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rec.arts.bodyart: Tattoo FAQ 2/9--Getting a tattoo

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Top Document: rec.arts.bodyart: Tattoo FAQ 2/9--Getting a tattoo
See reader questions & answers on this topic! - Help others by sharing your knowledge
A) For those who might not be ready for the plunge, but are seriously 
   considering what it would look/feel like to have a tattoo, Julian 
   ( recommends a particular type of temporary 
   tattoo that uses very light Japanese rice paper. He says these are of
   very high quality, and last about two weeks WITH CARE. I have had the
   phone number confirmed recently so they are still in business. Note: 
   This will the only time I'll discuss *temporary* tattoos. :)
    Don Ling's Removable Tattoos & Fantoos, 507/956-2024
    P.O.Box 309 Butterfield, MN 56120
     or 102 2nd ST. South Butterfield, MN 56120

Temptu now has a web page at which describes
their products.  The following is from Roy at Temptu:

 "The rice paper temporary tattoo you...mention is made in New York by
  Temptu studios. It is a cosmetic ink printed on an archival
  cigarette-like tissue paper. Special cosmetic inks are then used to
  paint in the 'tattoo.' The result is totally realistic, waterproof,
  and longlasting (yep, up to 2 weeks!)

 "This process was used in _Cape Fear_ on Robert de Niro, _Once Were
  Warriors_, and currently on Sean Penn at the end of _Dead Man
  Walking_. Also see Bruce Willis' Head in _The 12 Monkeys_. It was
  invented by Dr. S. Zuckerman for the film _Tattoo_ (Bruce Dern/Maude
  Adams in 1981.

 "Often we are asked to create at temporary tattoo for someone who wants
  to 'test drive a tattoo,' so they can decide on position, color,
  before deciding what and where.

 "Temptu primarily develops semi-permanent body art. Current interests
  include working on a 'safe' and legal line of tattoo inks,  airbrush
  body art, and Indian Mehandi (henna). I work closely with the New York
  Body Archive, a strange and wonderful place!"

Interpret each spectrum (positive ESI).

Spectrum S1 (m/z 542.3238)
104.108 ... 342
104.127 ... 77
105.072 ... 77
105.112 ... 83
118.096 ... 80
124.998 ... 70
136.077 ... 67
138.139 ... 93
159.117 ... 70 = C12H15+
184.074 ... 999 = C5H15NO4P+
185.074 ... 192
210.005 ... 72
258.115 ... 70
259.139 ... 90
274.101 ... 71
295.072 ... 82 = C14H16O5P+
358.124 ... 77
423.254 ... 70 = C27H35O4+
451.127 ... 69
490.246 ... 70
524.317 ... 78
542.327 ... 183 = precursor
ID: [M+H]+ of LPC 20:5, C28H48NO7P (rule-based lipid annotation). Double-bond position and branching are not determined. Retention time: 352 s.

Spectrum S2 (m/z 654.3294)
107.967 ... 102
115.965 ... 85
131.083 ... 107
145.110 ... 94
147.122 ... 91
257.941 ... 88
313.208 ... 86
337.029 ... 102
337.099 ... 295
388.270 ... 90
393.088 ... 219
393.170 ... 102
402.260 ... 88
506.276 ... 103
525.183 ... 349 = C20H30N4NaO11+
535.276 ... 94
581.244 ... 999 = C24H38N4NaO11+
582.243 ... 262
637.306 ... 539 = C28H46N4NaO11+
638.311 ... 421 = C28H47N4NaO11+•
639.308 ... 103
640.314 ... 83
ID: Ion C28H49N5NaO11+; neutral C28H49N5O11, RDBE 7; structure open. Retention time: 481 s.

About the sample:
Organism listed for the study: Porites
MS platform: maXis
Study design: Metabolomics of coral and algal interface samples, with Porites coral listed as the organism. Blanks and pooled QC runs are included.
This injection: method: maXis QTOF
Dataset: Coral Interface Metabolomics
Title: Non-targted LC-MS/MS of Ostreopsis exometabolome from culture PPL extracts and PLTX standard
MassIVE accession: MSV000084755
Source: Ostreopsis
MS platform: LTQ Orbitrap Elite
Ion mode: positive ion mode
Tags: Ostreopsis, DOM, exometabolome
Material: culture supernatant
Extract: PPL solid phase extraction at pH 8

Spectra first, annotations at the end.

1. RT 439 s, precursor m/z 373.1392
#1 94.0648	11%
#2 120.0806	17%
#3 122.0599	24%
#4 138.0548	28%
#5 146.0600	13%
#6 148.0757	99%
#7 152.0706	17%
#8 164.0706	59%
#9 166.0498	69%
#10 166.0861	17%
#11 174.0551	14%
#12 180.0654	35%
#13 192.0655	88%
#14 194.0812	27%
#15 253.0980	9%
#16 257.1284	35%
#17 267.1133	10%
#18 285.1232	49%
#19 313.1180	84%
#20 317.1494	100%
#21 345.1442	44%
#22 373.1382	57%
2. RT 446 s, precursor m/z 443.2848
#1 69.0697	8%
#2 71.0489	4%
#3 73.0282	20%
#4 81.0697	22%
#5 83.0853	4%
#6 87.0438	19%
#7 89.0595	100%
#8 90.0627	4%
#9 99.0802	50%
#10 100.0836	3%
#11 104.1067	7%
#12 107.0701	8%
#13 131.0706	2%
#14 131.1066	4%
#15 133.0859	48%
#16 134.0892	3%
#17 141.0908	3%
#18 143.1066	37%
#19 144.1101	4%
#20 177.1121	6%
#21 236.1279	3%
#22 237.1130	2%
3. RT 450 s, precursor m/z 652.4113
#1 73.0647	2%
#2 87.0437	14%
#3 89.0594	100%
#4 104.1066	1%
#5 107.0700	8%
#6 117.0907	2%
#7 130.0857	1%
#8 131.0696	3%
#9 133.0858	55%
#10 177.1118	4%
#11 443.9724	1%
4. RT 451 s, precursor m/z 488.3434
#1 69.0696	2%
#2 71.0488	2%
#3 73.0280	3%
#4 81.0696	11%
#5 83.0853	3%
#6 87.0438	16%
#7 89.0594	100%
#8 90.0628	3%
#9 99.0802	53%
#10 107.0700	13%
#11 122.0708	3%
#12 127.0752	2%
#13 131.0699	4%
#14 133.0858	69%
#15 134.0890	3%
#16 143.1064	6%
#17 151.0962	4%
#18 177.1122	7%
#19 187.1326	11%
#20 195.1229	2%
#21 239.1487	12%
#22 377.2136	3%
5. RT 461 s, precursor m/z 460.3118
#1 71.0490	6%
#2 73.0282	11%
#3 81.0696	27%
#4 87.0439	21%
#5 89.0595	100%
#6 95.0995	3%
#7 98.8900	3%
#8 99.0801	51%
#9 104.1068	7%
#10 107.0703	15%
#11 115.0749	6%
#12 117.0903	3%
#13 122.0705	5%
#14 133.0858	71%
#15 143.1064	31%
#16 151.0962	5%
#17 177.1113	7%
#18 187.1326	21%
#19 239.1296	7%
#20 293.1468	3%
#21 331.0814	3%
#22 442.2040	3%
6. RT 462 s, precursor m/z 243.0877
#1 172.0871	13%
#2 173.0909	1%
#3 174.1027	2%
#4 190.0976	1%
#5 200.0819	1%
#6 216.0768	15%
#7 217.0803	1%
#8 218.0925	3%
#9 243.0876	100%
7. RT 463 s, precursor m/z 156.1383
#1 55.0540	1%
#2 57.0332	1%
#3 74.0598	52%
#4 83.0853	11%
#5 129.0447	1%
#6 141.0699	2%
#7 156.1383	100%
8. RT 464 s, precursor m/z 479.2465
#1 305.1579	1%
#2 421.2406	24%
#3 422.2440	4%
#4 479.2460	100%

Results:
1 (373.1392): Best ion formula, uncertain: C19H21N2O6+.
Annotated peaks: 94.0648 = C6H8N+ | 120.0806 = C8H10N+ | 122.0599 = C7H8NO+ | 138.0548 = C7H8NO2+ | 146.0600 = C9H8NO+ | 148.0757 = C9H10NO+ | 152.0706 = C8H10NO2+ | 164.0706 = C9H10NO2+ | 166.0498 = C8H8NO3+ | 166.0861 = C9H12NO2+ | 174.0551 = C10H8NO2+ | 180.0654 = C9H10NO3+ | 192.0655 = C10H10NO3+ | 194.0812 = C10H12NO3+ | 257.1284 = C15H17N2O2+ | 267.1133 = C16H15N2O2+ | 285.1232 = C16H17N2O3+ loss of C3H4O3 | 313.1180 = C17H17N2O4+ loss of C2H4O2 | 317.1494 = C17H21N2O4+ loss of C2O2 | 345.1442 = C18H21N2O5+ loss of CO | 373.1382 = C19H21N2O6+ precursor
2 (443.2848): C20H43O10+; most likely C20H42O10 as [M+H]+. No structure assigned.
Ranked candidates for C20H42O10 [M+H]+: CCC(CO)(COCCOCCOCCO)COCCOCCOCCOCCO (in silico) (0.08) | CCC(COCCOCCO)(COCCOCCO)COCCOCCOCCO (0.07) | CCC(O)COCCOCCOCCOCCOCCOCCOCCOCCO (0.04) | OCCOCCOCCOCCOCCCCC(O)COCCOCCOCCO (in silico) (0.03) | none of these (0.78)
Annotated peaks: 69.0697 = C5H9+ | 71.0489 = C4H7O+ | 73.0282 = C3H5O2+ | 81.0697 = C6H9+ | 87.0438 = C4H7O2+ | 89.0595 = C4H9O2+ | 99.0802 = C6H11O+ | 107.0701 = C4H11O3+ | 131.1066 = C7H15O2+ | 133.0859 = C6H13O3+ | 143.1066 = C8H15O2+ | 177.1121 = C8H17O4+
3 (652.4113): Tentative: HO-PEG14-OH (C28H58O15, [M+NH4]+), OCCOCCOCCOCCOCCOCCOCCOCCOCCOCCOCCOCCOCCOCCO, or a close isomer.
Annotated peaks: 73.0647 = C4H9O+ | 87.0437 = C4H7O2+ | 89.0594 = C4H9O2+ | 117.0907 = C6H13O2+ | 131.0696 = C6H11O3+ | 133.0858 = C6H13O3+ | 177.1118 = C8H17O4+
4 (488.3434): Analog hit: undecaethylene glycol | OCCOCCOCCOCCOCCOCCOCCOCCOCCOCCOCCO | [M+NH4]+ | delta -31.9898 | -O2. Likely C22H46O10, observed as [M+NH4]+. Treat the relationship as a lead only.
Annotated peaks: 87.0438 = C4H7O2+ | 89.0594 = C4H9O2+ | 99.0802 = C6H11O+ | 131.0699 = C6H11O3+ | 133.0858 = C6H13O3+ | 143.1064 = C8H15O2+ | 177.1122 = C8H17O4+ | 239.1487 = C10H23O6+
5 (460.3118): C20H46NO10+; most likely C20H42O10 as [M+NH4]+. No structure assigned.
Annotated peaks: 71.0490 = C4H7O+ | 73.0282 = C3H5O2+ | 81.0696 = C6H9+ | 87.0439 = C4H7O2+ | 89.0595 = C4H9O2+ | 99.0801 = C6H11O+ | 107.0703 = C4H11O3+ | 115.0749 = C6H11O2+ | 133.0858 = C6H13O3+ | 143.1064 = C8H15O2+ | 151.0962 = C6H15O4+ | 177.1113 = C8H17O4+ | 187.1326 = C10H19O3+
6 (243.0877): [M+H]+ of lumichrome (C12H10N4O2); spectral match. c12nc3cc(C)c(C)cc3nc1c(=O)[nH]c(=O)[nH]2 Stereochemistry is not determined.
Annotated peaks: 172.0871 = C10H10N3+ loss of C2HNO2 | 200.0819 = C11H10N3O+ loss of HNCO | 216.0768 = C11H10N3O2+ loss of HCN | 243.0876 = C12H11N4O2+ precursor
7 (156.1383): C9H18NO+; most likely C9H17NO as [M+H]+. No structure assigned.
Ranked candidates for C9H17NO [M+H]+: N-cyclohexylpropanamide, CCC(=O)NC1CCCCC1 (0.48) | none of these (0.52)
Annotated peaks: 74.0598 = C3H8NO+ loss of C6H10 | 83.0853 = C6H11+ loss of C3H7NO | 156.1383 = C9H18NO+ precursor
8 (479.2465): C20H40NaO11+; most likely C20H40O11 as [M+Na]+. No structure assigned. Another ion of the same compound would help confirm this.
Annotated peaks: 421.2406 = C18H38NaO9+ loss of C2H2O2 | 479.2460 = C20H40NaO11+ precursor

Roy adds one of comment: "I'm frequently asked about the six-month
  tattoo you mention in FAQ. East Coast people say it's available in
  California. But this is bullsh*t. No such animal!"

B) For some, the easiest thing to do is to simply draw on the skin with 
   a non-toxic marker. In fact, many people who already have tattoos do 
   this to figure out placement and design. If you want it to wash off 
   right away, use something temporary. Crayola's washable markers work 
   well. I you wanna see if you can live with a design for a couple of 
   days, try a permanent marker such as the Sharpies. They come in basic

C) MEHENDI: In some countries such as India, brides are covered from head to 
   toe with intricate bridalwear (including the face). To try to show off as
   much of what skin they can show, they paint their hands and forearms 
   with something called henna. Henna, when applied correctly, stains 
   the skin and can last several weeks. Mehendi has become popular with
   the mainstream, with a number of mehendi tattoo shops cropping up in some 
   cities such as Berkeley and Los Angeles.

Part of the process of getting a tattoo is coming to terms with its
permanency. It's like losing your virginity. You lose it once, and you
can't get it back. You can neck and make out, but it's not intercourse.
If you're afraid of losing your virginity, you have to come to terms
with THAT before you can have sex.

But once you lose your virginity, you forget all about how you feared
its loss, and simply enjoy having sex! :)

*Debunking of urban folklore*
Someone asked to confirm a rumour about the possibility of temporary
tattoos obtainable by using a tattooing machine very shallowly on the
skin, to have the tattoo last only six months or so.

Several professional tattoo artists replied with a very strong *NO*.
There is no way to be able to prevent the needles from entering the
second layer of skin (the dermis), where tattoo inks normally go.
Further, even if the tattoo machine only enters the top layer of skin
(the epidermis), you will end up with too much scarring that the tattoo
will never really go away.

Considering the time, cost and pain factors, this is not an option--and
no professional tattoo artist will want to experiment on you.

A proprietor posted on RAB about a "new! discovery!" of a temporary
tattoo that was removable after a couple of years. All efforts by
various reviewers and professionals to confirm the validity of this
product have been unsuccessful--this product, whatever it is being
touted as, is *not* endorsable.

User Contributions:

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Aug 16, 2012 @ 12:00 am
I real to know much the history of tattoo, from the begin. Please send for me the all details/summary or imformation of tattoo. You can find me also on facebook as Toto mbata chico. Thank u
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